Three small, impoverished nations in West Africa—Guinea, Liberia, and Sierra Leone—now demand the world’s attention as the deadly Ebola epidemic spins out of control, killing hundreds and threatening millions. Caused by a highly contagious virus, the disease starts with typical flu-like symptoms, yet most often leads to a horrific death in just a matter of days.
Since the outbreak started in early 2014, the World Health Organisation reports 1048 people have contracted the disease, and over 600 have died. But since ministries of health in these three countries do not have the capacity to survey the disease and count the dead properly, many experts believe that the numbers are much higher.
To put this into context, in 32 years (1976-2008) the Ebola virus infected 2,232 people in remote village areas and killed 1,503. In a matter of months, this current outbreak has killed more than one-third as many people.
Doctors Without Borders is the only non-governmental organisation working against Ebola in Sierra Leone and Guinea. The organisation I work for, Samaritan’s Purse, has collaborated with the group in Liberia, but this outbreak is too much for us to take on by ourselves. We desperately need others to join this fight.
More direct medical care and emergency supplies are urgently needed. More importantly, there is a tremendous need for public awareness campaigns. Although there is no cure for Ebola, people can survive this terrifying disease, and we know mortality rates dramatically drop with early medical intervention.
Samaritan’s Purse staff distribute educational fliers providing important health information on Ebola viral disease. Many in Liberia remain in denial about the existence and spread of Ebola.
Our team recently treated Harrison, the first Ebola survivor in his own family, and in all of Liberia. Thankfully, he had friends who had been educated about the disease. They recognised the symptoms in him and got him prompt medical care. Without this early treatment, the odds are he would have died as his family did.[eap_ad_2]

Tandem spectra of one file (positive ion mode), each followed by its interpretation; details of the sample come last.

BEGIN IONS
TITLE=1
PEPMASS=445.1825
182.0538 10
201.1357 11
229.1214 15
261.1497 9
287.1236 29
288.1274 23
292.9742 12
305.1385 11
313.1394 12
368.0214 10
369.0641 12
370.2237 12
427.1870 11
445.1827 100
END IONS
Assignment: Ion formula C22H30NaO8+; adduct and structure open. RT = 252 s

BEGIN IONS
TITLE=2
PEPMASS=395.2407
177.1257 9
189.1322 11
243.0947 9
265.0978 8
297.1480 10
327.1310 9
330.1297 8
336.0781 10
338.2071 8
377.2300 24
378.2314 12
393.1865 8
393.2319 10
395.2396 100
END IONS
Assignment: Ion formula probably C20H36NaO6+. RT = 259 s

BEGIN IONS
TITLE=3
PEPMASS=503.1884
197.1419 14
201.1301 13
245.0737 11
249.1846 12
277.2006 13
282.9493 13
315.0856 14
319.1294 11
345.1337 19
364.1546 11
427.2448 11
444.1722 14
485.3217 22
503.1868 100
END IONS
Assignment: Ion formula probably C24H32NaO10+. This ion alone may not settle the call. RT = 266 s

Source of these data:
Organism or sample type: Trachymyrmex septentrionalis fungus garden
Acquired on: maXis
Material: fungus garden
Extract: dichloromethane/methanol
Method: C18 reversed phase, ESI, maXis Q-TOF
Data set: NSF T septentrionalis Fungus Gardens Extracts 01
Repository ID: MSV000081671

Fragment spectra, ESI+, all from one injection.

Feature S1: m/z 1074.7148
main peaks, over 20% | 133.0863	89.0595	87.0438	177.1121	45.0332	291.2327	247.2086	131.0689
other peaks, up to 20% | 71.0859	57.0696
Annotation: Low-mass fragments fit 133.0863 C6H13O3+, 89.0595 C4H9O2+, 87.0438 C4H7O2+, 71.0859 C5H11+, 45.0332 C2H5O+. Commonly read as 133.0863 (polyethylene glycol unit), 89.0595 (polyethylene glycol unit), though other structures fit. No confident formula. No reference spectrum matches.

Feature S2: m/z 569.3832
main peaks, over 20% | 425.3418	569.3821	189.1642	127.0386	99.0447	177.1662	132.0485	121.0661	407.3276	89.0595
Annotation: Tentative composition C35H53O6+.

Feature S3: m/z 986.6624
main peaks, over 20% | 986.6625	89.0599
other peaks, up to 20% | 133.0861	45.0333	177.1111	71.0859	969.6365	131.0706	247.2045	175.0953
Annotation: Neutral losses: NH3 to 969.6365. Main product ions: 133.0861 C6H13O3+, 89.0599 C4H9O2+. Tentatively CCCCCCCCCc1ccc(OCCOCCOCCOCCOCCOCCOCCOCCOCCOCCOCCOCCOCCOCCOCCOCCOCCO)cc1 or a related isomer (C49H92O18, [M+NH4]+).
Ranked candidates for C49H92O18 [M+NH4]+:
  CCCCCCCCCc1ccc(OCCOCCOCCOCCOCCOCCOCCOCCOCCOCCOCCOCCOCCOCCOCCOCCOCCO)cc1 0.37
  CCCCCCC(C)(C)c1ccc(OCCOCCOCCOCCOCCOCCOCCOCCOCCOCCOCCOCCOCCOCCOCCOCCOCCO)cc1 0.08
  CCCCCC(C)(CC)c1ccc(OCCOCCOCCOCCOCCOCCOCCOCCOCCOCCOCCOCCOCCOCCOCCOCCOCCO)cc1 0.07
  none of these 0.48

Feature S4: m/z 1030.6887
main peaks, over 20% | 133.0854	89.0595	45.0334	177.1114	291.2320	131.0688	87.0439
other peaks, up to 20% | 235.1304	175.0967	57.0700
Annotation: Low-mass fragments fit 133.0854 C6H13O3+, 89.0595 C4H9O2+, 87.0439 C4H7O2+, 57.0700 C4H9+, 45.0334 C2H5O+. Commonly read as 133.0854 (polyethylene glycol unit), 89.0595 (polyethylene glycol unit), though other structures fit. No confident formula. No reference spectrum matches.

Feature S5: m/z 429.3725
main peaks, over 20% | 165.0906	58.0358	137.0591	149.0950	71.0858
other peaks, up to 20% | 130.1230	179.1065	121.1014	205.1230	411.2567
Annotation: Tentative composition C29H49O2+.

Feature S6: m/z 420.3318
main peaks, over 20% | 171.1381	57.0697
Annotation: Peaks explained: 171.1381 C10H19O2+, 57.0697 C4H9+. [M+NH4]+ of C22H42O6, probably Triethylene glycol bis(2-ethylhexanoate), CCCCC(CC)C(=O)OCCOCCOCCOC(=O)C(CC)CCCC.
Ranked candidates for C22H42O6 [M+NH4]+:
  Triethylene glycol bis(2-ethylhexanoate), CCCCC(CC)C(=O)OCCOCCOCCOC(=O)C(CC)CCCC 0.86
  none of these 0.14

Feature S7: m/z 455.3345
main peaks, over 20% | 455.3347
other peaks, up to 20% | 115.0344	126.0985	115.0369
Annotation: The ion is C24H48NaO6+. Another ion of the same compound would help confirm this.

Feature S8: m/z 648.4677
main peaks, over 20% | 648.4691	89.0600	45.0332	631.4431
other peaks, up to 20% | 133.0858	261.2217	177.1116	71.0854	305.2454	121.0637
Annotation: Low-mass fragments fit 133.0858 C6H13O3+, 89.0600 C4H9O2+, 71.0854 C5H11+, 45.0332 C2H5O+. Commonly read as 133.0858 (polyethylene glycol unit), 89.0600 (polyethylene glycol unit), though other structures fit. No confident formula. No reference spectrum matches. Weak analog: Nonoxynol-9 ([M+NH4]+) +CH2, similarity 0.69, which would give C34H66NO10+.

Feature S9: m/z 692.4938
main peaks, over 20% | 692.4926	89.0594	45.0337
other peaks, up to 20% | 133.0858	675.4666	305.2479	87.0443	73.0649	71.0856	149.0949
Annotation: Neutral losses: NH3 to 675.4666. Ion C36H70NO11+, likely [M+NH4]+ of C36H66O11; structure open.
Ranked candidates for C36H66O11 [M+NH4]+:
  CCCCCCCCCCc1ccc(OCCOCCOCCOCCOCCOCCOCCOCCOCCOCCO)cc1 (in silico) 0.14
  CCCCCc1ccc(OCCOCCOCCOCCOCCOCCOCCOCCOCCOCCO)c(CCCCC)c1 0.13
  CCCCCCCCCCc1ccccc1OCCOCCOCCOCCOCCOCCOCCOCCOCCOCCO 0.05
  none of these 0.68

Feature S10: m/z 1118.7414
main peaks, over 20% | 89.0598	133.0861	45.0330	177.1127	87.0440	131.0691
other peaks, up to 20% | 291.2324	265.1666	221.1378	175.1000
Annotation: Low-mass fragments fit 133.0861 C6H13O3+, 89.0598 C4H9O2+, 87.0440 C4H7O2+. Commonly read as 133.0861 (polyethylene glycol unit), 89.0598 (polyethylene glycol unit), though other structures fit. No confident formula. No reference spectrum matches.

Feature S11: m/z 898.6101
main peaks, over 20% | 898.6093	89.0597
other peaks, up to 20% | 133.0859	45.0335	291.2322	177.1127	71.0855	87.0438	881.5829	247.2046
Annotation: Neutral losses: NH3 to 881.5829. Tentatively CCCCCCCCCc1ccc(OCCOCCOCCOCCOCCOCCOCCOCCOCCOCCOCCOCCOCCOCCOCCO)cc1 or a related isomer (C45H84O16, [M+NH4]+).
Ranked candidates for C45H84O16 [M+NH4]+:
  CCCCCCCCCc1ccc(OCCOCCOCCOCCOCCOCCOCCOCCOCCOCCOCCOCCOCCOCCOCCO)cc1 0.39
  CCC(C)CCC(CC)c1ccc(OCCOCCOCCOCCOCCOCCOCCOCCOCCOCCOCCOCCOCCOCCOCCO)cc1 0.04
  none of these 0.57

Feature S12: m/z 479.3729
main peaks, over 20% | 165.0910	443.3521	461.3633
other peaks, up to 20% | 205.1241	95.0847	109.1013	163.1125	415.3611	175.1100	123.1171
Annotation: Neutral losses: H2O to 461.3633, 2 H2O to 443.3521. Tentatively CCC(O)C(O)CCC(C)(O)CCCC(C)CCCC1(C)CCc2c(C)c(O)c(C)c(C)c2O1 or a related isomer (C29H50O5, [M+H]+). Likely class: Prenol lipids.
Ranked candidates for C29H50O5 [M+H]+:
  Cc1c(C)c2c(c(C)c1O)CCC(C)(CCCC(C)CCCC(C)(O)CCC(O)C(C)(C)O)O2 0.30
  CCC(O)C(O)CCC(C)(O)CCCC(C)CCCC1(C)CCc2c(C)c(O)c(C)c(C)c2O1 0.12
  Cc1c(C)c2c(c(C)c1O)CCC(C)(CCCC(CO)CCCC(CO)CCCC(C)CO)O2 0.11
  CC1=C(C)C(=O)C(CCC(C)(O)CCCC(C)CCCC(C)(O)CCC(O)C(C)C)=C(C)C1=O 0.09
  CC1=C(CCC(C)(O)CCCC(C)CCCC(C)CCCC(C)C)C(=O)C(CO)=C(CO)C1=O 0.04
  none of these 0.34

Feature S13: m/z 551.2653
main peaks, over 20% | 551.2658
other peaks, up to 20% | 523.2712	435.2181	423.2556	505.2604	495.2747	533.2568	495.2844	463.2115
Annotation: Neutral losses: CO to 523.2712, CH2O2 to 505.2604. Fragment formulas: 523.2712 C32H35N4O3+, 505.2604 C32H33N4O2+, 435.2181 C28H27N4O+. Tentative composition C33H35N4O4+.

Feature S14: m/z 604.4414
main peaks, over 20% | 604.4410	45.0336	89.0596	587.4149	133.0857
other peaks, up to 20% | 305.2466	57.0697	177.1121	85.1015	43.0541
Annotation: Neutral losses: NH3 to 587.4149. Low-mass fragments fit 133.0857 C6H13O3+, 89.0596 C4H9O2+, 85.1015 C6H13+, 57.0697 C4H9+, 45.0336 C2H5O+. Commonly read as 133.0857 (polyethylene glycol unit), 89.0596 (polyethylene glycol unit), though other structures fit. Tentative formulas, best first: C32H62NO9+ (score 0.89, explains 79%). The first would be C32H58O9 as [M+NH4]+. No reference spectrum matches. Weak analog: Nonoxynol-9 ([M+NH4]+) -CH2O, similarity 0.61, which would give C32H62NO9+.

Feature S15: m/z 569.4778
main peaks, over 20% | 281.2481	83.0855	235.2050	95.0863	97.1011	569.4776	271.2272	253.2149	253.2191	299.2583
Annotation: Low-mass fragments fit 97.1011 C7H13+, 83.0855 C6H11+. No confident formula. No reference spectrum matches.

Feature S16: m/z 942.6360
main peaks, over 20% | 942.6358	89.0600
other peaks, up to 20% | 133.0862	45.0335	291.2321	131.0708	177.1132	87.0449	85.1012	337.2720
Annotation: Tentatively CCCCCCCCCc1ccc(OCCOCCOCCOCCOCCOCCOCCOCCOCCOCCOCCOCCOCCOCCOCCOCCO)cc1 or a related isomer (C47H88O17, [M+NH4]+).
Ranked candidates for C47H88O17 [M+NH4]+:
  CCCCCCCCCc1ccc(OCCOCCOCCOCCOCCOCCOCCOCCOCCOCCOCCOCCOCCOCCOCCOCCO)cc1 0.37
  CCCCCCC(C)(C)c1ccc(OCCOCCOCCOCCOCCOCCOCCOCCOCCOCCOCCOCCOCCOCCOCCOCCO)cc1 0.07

Of course, the best way to survive the disease is not to get it in the first place. Treatment after infection will not stop the crisis. It is imperative that other organisations join us in reaching communities with accurate information on what the disease is, how to avoid getting it, and what to do if they or one of their loved ones becomes ill. Public health and awareness information is available from UNICEF and WHO, but a larger effort is needed to share it with the millions currently at risk.
Currently, there are more than 48 civil society organisations in Liberia, and there are dozens more in Guinea and Sierra Leone. We need them all to help us in the fight against this dreadful disease. Likewise, I call on the international community and the donor governments of the world, particularly in Europe and the United States, to step in and recognize the very limited capacities of the ministries of health in West Africa and to help them contain this disease.
I urge all organisations with capacity in medical, public health, social mobilization and water/sanitation to help in this fight.
A disaster has descended upon West Africa, and it deserves the full attention of the international community. The world’s deadliest and most contagious disease is on a collision course with millions in major population centers.
The situation is urgent. There is no time to wait. (NY Times)
*Ken Isaacs is Vice President of Programmes and Government Relations for the international relief organization Samaritan’s Purse.[eap_ad_3]